Good news on this front - Dr. Geoffrey Thyne, of Science Based Solutions has provided a conclusion for the Phase II hydrogeologic study commissioned by Garfield County after the 2004 event. Of course, much of the geology in this and the 2004 seep area was excluded from the study - at EnCana's urging, but his analysis provides tremendous insight into what is really going on around here. Dr. Thyne also exposes ways in which methane can be falsely identified as biogenic (biodegrading of organic matter in near-surface environments) when it is thermogenic (formation gas).
The sampling analytical method currently favored by the COGCC and Cordilleran is scientifically rational; however, it is a select methodology which supports a desired outcome. Conversely, the methodology discussed by Dr. Thyne is a more complete, representative and objective method which moreover provides critical insight into correlative events and truly shows natural gas drilling impacts where these impacts are occurring.
Like statistics, other forms of complex scientific analysis can be used to argue for or against anything, depending upon how it is manipulated. A complex approach, broad opportunity for interpretation; limitations of equipment developed and calibrated in accordance with expected or desired results - all of these things can influence not only the scientific method selected and used - but how it is applied to any given situation.
In instances where politics and big money are forces against science, science can be buried and bent to its will. Unfortunately, this is an increasing trend in a world governed by huge and well-funded corporate interests.
When it comes to gas chromatographs and isotopic analysis in water - complicated chemistry, politics, and big money can all get involved.
5) Massive areas of vegetation die-off are occurring top-side of the canyon. It is reasonable to think that methane that became very evident in June in Summerhawk Valley has taken longer to work its way up through geology to a surface location some 300 feet higher in elevation. So now, the methane appears to be saturating the same areas that were affected in 2004. Of course, the COGCC argues against this - big surprise.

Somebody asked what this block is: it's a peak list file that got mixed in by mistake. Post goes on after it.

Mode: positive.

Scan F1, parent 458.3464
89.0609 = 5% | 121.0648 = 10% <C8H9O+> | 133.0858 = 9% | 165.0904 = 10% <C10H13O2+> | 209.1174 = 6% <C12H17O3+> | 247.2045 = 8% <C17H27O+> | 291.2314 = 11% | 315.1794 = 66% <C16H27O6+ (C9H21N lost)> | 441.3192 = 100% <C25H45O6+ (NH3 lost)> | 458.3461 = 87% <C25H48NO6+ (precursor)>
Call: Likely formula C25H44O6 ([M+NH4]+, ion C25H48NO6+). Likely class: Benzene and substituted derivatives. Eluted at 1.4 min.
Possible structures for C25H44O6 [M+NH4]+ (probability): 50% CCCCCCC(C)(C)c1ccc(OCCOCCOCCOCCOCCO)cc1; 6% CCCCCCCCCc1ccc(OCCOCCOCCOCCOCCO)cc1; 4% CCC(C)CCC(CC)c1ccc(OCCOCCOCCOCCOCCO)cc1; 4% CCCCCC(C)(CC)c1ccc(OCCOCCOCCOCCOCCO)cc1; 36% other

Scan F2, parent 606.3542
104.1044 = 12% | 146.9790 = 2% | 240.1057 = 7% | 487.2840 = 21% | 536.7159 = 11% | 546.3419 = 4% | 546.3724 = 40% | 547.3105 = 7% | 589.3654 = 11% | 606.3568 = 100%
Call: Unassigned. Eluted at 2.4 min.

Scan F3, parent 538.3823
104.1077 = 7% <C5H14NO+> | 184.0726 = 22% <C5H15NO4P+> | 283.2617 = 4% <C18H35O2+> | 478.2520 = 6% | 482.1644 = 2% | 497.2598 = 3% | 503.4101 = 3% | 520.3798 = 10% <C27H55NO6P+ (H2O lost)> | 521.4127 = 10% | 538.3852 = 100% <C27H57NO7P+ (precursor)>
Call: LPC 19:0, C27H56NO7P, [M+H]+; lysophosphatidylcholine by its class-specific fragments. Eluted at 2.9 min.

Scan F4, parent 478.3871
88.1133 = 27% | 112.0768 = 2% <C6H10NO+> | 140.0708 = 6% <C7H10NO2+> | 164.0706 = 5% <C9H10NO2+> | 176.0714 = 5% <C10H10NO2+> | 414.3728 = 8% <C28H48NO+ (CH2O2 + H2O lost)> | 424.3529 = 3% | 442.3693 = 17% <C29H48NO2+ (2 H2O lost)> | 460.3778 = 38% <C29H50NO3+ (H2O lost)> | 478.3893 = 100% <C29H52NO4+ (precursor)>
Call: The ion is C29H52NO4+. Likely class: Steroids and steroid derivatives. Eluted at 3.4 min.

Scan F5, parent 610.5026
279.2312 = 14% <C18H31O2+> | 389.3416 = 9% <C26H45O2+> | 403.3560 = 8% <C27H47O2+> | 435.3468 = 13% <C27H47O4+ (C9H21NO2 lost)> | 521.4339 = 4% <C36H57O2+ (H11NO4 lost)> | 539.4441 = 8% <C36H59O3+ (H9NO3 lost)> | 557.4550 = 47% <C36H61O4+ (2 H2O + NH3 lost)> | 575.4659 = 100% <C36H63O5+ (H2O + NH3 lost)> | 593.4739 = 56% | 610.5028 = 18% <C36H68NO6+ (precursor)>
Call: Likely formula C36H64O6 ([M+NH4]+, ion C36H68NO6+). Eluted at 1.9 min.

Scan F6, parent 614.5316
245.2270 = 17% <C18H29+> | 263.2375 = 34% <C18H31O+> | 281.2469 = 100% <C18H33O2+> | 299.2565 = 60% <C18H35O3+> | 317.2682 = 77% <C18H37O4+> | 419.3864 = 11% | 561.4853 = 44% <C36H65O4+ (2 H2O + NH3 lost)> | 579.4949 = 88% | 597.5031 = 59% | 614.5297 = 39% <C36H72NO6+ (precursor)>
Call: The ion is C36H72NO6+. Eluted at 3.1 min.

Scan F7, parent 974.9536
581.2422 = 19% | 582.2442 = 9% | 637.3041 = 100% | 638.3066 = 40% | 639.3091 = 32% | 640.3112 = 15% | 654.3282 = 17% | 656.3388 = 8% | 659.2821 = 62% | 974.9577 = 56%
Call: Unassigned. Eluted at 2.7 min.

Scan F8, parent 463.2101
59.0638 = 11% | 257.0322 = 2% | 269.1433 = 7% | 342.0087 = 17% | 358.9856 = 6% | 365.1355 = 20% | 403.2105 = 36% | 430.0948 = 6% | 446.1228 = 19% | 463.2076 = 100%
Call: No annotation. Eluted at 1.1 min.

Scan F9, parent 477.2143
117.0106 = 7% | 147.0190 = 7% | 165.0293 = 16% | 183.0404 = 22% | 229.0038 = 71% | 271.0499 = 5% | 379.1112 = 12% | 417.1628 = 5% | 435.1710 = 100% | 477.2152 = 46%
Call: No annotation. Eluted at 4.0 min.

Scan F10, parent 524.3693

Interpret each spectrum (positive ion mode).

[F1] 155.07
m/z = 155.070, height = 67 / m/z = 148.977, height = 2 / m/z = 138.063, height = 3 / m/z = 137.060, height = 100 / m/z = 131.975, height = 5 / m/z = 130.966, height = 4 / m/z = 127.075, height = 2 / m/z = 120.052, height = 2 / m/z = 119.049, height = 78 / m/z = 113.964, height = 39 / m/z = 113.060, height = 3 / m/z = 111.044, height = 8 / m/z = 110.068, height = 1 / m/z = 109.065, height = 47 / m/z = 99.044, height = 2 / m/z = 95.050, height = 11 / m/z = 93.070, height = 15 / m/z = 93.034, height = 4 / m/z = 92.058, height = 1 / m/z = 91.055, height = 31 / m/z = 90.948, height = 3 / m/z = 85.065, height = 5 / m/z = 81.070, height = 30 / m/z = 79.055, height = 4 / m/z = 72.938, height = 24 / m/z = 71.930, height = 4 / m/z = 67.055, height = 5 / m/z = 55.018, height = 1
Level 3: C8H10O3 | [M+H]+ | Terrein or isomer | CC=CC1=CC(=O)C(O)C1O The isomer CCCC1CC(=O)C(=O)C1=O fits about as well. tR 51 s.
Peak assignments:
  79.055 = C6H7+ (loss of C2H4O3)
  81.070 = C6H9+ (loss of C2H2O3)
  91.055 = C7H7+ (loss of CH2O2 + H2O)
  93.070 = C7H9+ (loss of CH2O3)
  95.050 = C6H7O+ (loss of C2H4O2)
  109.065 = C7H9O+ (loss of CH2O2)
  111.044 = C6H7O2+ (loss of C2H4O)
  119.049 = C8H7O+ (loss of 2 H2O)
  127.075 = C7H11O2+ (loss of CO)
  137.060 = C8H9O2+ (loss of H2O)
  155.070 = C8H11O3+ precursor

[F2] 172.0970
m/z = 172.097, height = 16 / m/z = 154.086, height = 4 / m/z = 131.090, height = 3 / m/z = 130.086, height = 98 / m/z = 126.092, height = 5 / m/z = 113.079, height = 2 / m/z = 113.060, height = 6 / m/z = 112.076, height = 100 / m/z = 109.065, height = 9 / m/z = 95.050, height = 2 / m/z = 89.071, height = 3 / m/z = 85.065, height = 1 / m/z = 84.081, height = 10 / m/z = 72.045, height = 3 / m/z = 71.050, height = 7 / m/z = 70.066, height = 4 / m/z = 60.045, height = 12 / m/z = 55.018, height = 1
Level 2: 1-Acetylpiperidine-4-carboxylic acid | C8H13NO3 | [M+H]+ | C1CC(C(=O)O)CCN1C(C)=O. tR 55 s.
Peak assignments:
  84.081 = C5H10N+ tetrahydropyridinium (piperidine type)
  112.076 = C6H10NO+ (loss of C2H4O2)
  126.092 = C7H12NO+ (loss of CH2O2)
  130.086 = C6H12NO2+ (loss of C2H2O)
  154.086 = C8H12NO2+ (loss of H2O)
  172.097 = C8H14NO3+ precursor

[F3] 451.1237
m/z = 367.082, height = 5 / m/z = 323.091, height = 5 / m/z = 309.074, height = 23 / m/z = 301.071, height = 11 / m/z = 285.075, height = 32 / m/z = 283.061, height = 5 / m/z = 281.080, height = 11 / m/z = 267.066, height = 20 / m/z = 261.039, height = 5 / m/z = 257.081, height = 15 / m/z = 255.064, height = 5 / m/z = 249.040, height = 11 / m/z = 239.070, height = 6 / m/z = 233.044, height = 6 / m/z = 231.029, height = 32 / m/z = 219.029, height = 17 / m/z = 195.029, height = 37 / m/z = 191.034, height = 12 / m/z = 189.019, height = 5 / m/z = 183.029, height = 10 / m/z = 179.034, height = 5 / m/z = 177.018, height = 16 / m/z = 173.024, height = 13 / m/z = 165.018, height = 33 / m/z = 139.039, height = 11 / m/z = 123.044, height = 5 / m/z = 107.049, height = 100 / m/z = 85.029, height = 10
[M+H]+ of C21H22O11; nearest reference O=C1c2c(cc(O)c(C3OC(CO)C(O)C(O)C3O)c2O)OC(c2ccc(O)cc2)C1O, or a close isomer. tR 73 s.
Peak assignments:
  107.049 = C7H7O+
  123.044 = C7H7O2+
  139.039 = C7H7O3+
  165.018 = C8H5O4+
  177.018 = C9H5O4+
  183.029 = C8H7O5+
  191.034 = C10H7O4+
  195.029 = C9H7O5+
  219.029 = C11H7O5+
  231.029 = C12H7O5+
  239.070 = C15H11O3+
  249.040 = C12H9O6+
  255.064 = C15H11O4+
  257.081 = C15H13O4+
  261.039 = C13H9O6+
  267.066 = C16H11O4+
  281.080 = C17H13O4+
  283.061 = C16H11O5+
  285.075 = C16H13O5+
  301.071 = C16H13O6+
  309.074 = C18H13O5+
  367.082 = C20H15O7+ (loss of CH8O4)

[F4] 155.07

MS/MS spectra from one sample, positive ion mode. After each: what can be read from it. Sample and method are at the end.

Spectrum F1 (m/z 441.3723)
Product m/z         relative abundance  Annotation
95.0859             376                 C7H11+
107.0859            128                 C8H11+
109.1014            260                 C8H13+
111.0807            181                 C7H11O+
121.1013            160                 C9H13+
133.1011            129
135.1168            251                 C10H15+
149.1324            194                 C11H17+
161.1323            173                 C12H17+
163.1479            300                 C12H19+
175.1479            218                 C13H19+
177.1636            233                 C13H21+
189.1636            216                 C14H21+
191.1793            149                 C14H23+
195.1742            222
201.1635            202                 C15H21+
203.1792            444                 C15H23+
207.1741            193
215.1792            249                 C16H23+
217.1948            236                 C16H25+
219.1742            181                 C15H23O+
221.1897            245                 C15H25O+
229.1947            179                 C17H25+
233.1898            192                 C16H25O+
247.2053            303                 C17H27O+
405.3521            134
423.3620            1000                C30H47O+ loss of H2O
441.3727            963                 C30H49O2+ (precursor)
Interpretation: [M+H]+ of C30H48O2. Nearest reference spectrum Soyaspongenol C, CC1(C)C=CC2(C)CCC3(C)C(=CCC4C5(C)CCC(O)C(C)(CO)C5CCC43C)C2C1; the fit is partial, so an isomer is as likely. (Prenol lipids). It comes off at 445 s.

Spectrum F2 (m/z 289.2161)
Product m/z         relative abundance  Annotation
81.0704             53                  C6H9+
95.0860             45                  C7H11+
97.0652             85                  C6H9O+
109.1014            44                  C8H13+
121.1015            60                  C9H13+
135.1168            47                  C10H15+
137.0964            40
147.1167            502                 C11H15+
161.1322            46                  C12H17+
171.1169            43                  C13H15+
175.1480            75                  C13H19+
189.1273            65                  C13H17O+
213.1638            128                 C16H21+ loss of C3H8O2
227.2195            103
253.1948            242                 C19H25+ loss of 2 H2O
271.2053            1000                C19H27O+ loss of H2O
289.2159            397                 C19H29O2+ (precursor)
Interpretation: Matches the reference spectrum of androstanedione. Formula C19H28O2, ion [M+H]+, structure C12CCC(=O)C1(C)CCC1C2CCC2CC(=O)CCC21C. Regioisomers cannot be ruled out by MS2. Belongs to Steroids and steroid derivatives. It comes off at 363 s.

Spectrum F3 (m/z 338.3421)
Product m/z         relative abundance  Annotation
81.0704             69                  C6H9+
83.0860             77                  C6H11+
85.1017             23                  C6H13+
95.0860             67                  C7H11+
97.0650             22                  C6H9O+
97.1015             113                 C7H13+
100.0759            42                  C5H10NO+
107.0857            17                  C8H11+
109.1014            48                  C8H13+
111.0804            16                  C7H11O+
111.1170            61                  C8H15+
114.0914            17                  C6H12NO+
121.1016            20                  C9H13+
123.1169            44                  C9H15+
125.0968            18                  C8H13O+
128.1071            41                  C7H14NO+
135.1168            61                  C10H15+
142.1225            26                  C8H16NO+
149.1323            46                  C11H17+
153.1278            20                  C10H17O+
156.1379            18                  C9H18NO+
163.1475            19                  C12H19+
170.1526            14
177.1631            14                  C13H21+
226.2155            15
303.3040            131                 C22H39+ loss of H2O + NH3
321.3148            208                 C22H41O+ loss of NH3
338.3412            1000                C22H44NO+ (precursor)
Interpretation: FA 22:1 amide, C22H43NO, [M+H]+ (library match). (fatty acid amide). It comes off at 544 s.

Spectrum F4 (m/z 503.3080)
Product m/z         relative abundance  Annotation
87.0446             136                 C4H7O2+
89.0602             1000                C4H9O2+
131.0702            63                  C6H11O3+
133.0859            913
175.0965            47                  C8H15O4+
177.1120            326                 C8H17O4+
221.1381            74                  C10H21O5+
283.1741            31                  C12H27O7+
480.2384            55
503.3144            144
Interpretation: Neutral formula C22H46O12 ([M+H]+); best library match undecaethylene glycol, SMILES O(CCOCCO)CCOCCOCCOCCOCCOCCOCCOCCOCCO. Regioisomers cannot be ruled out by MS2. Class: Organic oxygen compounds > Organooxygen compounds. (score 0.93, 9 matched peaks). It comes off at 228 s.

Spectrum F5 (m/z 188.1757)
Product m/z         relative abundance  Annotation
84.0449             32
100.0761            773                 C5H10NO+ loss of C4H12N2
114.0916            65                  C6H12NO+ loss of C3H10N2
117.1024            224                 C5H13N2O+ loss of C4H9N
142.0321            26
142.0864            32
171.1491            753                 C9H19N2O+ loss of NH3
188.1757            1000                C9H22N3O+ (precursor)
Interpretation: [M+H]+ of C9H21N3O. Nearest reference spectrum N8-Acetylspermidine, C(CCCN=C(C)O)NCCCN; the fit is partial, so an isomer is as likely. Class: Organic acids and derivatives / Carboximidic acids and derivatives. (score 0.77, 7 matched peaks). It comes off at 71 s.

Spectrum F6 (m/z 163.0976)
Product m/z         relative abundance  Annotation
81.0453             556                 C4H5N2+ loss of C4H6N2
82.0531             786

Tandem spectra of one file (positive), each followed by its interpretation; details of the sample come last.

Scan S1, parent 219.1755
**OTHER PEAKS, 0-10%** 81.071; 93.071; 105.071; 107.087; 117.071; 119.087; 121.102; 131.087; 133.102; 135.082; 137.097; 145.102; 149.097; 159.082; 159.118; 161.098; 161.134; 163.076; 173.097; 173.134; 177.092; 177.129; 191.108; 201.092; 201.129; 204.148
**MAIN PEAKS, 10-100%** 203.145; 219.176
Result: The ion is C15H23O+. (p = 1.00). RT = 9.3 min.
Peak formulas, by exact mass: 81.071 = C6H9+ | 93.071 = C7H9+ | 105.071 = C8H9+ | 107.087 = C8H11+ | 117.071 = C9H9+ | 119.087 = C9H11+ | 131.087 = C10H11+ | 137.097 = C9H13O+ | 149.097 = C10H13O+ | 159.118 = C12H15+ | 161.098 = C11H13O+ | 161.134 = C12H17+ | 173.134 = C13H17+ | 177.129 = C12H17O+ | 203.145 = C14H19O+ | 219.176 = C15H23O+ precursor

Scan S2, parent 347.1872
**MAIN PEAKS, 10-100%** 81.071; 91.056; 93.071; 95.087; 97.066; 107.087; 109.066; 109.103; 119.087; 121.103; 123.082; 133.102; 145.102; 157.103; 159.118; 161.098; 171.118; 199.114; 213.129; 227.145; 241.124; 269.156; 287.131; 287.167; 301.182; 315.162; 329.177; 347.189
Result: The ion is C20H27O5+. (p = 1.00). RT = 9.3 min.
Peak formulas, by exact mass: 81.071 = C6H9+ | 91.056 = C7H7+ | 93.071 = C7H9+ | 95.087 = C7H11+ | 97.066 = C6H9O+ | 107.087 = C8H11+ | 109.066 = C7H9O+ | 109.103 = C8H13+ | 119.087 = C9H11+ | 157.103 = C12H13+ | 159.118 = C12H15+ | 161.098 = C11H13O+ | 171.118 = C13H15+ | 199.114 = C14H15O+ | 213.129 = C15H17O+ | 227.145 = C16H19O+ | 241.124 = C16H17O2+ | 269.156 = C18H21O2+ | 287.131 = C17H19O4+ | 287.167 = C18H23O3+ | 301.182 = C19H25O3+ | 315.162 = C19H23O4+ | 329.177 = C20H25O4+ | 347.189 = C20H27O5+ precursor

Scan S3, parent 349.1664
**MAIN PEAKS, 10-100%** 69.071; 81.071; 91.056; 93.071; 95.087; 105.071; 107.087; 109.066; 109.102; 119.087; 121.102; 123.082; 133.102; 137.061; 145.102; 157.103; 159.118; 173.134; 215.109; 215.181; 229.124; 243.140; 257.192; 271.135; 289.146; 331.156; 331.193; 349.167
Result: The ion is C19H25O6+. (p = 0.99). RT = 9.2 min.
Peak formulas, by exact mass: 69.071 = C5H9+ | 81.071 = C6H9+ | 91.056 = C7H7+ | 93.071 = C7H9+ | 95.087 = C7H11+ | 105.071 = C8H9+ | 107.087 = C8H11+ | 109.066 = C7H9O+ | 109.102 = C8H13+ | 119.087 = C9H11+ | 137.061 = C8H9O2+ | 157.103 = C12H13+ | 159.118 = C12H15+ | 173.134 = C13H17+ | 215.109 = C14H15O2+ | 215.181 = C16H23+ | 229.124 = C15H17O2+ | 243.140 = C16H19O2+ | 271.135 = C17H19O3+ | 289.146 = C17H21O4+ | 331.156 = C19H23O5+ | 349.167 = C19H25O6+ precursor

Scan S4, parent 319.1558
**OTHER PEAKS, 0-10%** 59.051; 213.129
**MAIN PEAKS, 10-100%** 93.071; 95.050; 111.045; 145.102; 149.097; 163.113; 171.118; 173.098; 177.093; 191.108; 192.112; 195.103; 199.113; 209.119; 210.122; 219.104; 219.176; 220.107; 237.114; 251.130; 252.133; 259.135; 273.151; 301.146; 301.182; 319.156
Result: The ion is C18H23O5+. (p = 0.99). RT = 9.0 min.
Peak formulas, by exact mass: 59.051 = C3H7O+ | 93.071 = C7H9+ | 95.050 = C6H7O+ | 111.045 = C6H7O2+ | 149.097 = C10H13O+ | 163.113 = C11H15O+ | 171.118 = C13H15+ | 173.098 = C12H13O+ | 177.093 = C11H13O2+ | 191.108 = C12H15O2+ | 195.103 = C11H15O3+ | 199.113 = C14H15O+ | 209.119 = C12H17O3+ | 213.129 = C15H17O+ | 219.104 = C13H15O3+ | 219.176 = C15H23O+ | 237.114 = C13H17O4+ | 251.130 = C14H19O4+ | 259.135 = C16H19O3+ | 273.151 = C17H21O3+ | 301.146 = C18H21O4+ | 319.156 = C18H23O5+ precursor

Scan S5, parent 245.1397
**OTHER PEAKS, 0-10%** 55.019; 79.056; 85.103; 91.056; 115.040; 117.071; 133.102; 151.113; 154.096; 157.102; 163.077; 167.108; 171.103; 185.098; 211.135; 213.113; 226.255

Unfortunately, the delayed and piece-meal approach to sampling that the COGCC has taken has been too little too late, all of which has culminated in this latest impact. I rejoiced. And I do mean rejoiced when Macke resigned as Director of the COGCC. And I rejoiced when the Commission was expanded to nine - and the conflicts of interest were diminished by appointing others outside of the natural gas industry. Unfortunately, an foreseen consequence is the influx of some folks in the administrative, environmental and engineering disciplines unfamiliar with the 2004 event and not terribly quick at connecting dots that we've seen before. There is either a total absence of political will or a total vacuum of intelligence. Whichever it is, grave degradation is occurring and the comatose agency suckling at the teat of this bloated industry is only enabling it.
Perhaps this seems like a harsh assessment, but I am desperately sounding the alarm as our home is continually desecrated and our health continually threatened. We have lived with this land for eighty-three seasons. It is dying. The once vibrant, clean water that flowed from the mountains and from deep sweet-water springs is on life support. The air is choked with volatile organic compounds, the wildlife have fled and now the land itself is withering. It feels like we are frantically reporting the growing suite of symptoms of a dying patient to a physician who has sent the patient home to live a healthy normal life. This experience is crushing our hearts and our spirits. And if I seem critical of an agency doing its best to uphold the lustrous model of government efficiency, and a global industrial interest driven strictly by its quest for resource... this is why.
These photos [both taken 09-08-04 - the fall following the massive 2004 seep] show die-off of vegetation emanating from the Schwartz pad and spreading across nearby fields (our upper field is shown in the right-hand photo). Several linear areas of trees died off as well on several properties. We were told by the Forest Service that the sudden and dramatic yet concentrated tree die off was attributed to beetle kill. Interestingly, it had never been a problem since we've lived here and it hasn't been a problem since (until the 2008 seep). EnCana tested for soil gas but found no evidence of any release. However, the testing was performed in the fall of 2004, several months after the seep was remediated. The photo to the left is looking North (the Schwartz well is about top-third of photo and a little to the left. The photo to the right is looking South across our upper meadow.